Abbey of the Holy Cross, Rostock

The Abbey of the Holy Cross (German: Kloster zum Heiligen Kreuz) in Rostock, Germany, was founded in the 13th century by Cistercian nuns. It is the only fully preserved abbey in the city. The complex includes the former abbey church which is used today as the University Church (Universitätskirche). The remaining former convent buildings house the Museum of Cultural History (Kulturhistorische Museum) for the city of Rostock. [1][2]

Abbey of the Holy Cross
Cultural History Museum of Rostock
Painting of Queen Margaret Sambiria

History edit

The nunnery was founded by the Danish Queen Margaret Sambiria in 1270. According to legend, she founded the abbey in gratitude for a miraculous rescue at sea. She made large donations to the abbey. She died in 1282 and was buried at Doberan Abbey in Bad Doberan which belonged to the Cistercian Order. The abbey gained extensive estates in Rostock and also in the whole of Mecklenburg as a result of donations, endowments and bequests. The nuns came mostly from wealthy families in Rostock. The nunnery was very popular and even had to place restrictions on entry in the 14th century. The abbey church was completed in 1360.[3]

The Reformation was accepted into the abbey in 1562 after just thirty years of "contemplation time" by the nuns in the convent. As a result of the Second Rostock Inheritance Agreement between the city of Rostock and the dukes of Mecklenburg in 1584 the nunnery was turned into a Lutheran damsels' convent (German: Frauenstift). The lives of its conventuals, however, hardly changed at all. The place still resembled a Roman Catholic monastic order. After the Thirty Years' War, however, there were only nine conventuals. In the 19th century, efforts were made to transfer the estate of the nunnery to the state. But it was not until 1920, when the Free State of Mecklenburg-Schwerin constitution was introduced, that the state appropriated all such parastatal entities, such as women's convents. As a result, Mecklenburg-Schwerin's Lutheran church was only allowed to continue legally as an organisation independent of the state. The effect of this was that the nunnery was expropriated by the state without any compensation to the church. On 17 August 1920, the abbey was dissolved, although the remaining conventuals were allowed the right to live there for life. The last abbess died in 1981. The abbey church was renovated both outside and, later, inside from 1997 to 2002. The former convent buildings now house the Cultural History Museum of Rostock. [4][5]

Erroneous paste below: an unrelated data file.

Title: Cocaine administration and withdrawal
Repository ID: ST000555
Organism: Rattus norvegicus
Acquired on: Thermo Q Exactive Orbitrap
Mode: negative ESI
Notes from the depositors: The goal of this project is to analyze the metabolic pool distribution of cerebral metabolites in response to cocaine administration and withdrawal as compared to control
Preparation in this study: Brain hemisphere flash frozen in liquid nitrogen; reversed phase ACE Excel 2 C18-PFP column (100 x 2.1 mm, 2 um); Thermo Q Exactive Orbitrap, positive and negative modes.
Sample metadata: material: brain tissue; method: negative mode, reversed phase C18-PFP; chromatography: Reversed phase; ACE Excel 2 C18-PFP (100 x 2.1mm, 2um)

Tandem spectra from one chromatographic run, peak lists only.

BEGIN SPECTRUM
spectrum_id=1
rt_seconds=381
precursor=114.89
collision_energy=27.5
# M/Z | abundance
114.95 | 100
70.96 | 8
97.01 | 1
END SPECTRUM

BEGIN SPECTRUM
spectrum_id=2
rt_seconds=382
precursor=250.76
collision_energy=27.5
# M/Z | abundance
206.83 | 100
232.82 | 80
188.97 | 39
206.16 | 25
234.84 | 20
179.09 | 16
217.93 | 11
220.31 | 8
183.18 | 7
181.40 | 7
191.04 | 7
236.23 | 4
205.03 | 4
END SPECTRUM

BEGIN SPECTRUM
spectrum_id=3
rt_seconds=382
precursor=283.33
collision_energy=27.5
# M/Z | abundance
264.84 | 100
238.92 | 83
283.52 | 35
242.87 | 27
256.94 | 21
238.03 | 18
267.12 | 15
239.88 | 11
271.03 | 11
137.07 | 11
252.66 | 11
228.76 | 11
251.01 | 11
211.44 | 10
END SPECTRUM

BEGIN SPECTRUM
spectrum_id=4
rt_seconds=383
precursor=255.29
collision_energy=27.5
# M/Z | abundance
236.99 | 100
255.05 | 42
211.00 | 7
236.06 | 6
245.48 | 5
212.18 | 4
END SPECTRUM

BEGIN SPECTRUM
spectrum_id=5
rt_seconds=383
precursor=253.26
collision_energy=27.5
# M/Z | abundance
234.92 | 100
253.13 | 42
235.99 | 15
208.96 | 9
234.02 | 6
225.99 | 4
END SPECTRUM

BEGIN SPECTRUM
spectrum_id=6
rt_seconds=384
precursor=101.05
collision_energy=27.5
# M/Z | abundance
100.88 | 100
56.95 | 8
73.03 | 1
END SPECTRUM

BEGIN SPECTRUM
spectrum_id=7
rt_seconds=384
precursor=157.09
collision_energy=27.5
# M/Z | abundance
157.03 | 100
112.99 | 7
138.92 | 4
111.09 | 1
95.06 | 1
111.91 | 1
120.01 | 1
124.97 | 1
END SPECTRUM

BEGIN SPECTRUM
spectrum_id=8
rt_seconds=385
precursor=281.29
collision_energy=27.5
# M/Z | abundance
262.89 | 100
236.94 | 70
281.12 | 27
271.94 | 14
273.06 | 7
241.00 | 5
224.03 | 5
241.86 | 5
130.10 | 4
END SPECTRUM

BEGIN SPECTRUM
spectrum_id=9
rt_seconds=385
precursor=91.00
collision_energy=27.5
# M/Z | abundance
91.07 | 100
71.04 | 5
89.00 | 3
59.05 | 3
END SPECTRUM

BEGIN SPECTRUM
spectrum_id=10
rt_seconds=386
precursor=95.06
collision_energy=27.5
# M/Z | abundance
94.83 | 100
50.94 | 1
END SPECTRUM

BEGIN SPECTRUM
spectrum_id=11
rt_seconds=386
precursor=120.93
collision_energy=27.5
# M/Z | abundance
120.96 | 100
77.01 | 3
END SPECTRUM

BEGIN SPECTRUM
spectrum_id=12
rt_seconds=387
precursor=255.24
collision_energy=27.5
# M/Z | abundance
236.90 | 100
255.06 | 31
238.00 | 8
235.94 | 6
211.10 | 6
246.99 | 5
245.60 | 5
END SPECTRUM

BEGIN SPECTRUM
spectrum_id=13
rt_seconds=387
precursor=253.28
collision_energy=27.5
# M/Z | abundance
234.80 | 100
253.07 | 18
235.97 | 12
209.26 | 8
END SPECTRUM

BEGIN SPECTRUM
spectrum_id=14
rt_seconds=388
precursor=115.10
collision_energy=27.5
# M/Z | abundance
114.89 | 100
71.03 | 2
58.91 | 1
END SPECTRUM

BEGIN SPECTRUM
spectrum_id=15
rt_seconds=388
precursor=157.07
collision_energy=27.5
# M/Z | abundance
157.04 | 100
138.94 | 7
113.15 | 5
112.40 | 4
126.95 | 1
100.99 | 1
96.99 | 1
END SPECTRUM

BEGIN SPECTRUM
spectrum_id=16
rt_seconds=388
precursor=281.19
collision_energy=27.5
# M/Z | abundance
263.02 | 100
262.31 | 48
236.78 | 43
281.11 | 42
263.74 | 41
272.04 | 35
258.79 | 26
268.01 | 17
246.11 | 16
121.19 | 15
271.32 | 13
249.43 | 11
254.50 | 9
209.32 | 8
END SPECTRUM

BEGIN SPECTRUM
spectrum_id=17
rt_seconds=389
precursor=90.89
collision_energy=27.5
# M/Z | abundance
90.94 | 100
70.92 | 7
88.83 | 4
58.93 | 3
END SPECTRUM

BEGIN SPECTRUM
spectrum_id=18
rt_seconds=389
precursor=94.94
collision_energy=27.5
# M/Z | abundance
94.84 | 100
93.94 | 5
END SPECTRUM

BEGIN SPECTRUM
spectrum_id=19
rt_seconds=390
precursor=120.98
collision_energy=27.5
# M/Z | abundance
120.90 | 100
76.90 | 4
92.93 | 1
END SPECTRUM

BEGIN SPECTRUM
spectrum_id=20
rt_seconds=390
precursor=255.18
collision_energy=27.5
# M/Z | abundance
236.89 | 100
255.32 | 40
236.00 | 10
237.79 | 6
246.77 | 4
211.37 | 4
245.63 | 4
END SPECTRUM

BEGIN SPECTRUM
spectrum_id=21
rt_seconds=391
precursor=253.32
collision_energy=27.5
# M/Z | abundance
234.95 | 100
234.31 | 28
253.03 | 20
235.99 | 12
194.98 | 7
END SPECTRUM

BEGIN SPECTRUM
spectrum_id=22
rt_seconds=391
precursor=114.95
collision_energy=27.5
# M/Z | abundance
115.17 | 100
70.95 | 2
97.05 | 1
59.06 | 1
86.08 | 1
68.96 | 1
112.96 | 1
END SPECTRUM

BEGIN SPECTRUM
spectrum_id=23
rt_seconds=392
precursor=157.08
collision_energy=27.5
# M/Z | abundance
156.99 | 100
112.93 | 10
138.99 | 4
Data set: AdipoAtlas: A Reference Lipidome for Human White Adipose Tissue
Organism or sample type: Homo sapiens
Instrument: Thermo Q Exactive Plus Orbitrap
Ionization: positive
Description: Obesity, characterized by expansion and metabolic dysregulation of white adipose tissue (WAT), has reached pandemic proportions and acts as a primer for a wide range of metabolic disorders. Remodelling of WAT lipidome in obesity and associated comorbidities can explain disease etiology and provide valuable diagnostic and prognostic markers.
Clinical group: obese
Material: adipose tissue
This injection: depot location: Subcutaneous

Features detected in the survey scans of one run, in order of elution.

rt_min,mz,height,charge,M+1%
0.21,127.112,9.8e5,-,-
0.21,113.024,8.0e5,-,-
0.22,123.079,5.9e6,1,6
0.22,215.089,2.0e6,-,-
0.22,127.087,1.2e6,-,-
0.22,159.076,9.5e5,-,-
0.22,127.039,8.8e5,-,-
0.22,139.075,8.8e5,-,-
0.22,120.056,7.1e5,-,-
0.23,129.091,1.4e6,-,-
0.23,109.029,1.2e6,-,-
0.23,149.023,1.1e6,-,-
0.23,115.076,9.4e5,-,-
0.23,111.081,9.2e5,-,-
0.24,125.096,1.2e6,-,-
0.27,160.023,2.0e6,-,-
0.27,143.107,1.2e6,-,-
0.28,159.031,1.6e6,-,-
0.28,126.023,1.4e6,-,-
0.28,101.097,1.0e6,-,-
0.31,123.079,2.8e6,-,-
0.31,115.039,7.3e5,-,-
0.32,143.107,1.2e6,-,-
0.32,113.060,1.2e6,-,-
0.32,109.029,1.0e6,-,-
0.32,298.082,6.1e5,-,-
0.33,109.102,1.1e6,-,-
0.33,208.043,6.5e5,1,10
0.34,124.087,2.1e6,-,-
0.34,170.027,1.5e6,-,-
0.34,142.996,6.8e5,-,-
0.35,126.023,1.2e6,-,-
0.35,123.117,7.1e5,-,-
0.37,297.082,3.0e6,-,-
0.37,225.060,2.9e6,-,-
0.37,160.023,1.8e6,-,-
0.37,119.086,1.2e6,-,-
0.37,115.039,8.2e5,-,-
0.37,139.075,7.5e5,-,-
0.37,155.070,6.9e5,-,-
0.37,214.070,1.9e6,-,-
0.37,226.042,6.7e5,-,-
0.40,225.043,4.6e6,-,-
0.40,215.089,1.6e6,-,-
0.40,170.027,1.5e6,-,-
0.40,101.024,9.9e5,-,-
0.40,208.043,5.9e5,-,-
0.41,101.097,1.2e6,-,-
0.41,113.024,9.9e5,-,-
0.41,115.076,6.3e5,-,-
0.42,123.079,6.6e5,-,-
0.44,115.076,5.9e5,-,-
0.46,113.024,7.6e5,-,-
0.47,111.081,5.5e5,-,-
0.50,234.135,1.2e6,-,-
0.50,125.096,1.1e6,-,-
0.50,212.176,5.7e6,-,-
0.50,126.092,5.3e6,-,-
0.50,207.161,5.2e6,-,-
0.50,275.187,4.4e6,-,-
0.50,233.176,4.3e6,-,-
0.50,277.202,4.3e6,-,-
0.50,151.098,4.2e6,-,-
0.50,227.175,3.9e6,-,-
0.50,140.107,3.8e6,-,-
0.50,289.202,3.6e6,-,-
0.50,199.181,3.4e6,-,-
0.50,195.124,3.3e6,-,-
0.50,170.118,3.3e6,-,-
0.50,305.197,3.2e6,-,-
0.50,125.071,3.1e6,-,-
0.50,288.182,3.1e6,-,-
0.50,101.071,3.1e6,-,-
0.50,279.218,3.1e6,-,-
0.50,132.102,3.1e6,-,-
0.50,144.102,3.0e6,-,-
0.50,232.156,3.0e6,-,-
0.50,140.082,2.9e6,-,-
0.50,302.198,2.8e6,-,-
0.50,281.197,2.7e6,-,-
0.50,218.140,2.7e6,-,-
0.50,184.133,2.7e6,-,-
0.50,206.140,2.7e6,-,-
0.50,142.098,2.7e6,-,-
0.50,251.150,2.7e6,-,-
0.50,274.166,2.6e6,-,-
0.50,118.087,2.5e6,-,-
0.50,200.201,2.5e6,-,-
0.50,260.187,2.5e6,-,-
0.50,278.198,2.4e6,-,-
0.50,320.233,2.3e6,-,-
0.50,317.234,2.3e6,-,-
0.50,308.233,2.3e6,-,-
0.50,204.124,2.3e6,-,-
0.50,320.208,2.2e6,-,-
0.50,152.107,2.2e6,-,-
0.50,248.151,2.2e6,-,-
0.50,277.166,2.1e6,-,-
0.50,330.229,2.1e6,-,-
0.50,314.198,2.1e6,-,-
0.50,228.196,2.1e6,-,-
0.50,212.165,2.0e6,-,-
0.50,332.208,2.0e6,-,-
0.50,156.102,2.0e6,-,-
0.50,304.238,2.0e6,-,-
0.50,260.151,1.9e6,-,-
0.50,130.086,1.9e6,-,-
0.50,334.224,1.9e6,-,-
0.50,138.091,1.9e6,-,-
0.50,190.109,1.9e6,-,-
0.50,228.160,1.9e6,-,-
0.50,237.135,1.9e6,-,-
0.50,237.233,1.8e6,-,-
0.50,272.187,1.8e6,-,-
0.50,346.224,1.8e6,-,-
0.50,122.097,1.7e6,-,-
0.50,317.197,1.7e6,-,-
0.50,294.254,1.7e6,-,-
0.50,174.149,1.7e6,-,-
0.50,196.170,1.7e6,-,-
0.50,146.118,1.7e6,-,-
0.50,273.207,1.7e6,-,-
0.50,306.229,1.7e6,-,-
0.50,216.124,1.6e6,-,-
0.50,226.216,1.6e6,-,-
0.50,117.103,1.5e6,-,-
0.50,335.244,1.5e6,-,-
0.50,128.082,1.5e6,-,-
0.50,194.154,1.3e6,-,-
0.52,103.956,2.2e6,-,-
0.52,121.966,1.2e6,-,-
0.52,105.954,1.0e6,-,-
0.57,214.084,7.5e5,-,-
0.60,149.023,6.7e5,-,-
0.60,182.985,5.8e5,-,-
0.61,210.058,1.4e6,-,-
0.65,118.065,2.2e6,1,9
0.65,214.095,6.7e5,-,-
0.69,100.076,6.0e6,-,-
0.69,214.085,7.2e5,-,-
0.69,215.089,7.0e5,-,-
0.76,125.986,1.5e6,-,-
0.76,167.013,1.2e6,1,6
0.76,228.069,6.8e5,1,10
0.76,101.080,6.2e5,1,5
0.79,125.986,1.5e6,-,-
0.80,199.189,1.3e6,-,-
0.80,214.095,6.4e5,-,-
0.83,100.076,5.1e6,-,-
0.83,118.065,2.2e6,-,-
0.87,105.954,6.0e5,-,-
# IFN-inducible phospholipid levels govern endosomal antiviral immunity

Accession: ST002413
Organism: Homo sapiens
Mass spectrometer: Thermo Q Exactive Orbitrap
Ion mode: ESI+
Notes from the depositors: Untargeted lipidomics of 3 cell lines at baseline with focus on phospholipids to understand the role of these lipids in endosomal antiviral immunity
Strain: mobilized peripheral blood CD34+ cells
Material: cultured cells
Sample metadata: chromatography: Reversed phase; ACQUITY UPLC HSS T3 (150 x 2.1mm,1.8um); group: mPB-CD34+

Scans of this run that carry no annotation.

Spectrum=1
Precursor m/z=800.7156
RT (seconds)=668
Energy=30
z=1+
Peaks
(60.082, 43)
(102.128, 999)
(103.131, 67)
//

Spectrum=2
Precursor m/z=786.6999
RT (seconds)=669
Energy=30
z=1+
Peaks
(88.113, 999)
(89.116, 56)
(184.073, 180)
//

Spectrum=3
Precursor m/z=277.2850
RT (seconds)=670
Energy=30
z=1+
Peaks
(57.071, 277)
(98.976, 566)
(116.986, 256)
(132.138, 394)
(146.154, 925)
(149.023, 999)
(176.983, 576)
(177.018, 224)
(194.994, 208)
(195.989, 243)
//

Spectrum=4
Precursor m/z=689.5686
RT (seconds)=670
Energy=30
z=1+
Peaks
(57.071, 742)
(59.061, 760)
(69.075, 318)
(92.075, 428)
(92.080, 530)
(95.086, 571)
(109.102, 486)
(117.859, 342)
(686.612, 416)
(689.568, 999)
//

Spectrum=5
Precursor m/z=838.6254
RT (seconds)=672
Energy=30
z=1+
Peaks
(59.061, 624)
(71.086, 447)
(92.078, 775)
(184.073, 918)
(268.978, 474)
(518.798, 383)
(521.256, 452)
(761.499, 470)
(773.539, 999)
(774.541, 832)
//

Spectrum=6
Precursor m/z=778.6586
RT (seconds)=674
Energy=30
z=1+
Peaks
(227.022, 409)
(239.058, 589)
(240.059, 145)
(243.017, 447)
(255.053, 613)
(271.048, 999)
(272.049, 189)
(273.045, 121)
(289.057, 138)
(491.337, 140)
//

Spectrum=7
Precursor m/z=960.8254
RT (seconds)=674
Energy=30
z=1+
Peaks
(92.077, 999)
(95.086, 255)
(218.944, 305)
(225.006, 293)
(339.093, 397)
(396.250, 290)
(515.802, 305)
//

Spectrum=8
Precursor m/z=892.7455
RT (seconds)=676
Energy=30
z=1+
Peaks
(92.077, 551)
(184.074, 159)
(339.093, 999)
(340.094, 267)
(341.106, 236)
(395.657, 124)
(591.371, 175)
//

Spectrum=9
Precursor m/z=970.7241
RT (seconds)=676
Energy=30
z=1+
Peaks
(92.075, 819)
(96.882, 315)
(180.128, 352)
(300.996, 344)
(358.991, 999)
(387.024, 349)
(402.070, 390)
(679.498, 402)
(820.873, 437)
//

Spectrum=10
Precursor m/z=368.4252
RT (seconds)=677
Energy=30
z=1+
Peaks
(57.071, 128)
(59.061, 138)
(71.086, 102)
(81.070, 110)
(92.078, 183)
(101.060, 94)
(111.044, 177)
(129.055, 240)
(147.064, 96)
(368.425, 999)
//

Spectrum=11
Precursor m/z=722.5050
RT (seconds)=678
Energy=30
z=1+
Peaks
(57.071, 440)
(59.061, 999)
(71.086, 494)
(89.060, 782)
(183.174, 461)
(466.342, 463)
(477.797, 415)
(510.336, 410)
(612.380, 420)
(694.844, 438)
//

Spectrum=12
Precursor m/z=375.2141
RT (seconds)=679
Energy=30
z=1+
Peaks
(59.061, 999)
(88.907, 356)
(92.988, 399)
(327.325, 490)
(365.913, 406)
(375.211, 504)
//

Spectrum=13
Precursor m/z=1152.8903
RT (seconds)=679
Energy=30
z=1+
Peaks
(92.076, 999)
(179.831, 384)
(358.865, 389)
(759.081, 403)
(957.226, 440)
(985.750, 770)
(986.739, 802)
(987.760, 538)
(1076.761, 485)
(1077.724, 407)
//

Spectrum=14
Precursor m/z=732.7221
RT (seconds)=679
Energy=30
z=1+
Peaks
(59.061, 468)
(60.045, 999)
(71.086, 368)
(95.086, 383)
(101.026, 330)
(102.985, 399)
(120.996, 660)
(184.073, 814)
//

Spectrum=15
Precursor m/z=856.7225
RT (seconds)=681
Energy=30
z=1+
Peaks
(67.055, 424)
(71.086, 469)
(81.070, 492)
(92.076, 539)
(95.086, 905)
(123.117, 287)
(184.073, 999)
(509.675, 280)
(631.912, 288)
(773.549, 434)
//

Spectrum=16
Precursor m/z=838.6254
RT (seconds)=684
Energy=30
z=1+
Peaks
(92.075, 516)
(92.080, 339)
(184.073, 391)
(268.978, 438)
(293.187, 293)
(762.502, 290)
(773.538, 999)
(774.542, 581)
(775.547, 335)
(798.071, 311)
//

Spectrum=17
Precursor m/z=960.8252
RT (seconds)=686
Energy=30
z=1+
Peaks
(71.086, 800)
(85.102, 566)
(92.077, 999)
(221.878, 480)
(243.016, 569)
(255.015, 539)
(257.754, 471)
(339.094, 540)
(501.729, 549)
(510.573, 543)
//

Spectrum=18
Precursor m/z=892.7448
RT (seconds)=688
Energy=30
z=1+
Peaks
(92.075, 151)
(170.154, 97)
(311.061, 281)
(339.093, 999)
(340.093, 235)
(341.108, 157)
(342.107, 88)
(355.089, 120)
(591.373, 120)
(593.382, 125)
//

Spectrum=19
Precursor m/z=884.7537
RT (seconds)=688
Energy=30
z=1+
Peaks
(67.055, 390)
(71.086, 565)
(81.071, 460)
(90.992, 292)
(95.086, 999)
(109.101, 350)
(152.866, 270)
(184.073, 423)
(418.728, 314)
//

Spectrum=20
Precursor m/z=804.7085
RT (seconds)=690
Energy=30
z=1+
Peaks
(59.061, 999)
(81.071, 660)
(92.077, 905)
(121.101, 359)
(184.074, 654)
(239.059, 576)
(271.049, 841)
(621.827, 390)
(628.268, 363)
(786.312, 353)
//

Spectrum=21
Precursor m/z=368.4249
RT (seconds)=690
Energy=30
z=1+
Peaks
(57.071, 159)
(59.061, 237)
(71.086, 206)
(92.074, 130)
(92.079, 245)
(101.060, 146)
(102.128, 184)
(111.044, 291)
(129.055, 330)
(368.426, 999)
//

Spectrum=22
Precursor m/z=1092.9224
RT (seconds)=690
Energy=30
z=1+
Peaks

References edit

  1. ^ "Die Universitätskirche". innenstadtgemeinde.de. Retrieved December 1, 2018.
  2. ^ "Das Kulturhistorische Museum Rostock". Kulturhistorisches Museum Rostock. Retrieved December 1, 2018.
  3. ^ "Margarethe Sambiria von Pommerellen". Deutsche Biographie. Retrieved December 1, 2018.
  4. ^ "The Convent of the Holy Cross". Hansestadt Rostock. Retrieved December 1, 2018.
  5. ^ "The Rostock Cultural History Museum". Hansestadt Rostock. Retrieved December 1, 2018.

Literature edit

  • Wolfgang Eric Wagner: Die Grabplatten des Klosters „Zum Heiligen Kreuz“ in Rostock. Redieck & Schade, Rostock 2007; ISBN 978-3-934116-61-0.
  • Thomas Hill: Das Kloster zum Heiligen Kreuz, Margrethe Sambria und Rostocks Beziehungen zu Dänemark im 13. Jahrhundert, in: Ortwin Pelc: 777 Jahre Rostock. Neue Beiträge zur Stadtgeschichte, Rostock 1995, pp. 21–30.
  • Sabine Pettke: Das Rostocker Kloster zum Heiligen Kreuz vom 16. bis zum 20. Jahrhundert : kirchen- und staatsrechtliche Auseinandersetzungen im Rahmen der mecklenburgischen Kloster- und Verfassungsfrage (Mitteldeutsche Forschungen, Vol. 106) Böhlau, Cologne. 1991.

External links edit

54°5′14″N 12°7′57″E / 54.08722°N 12.13250°E / 54.08722; 12.13250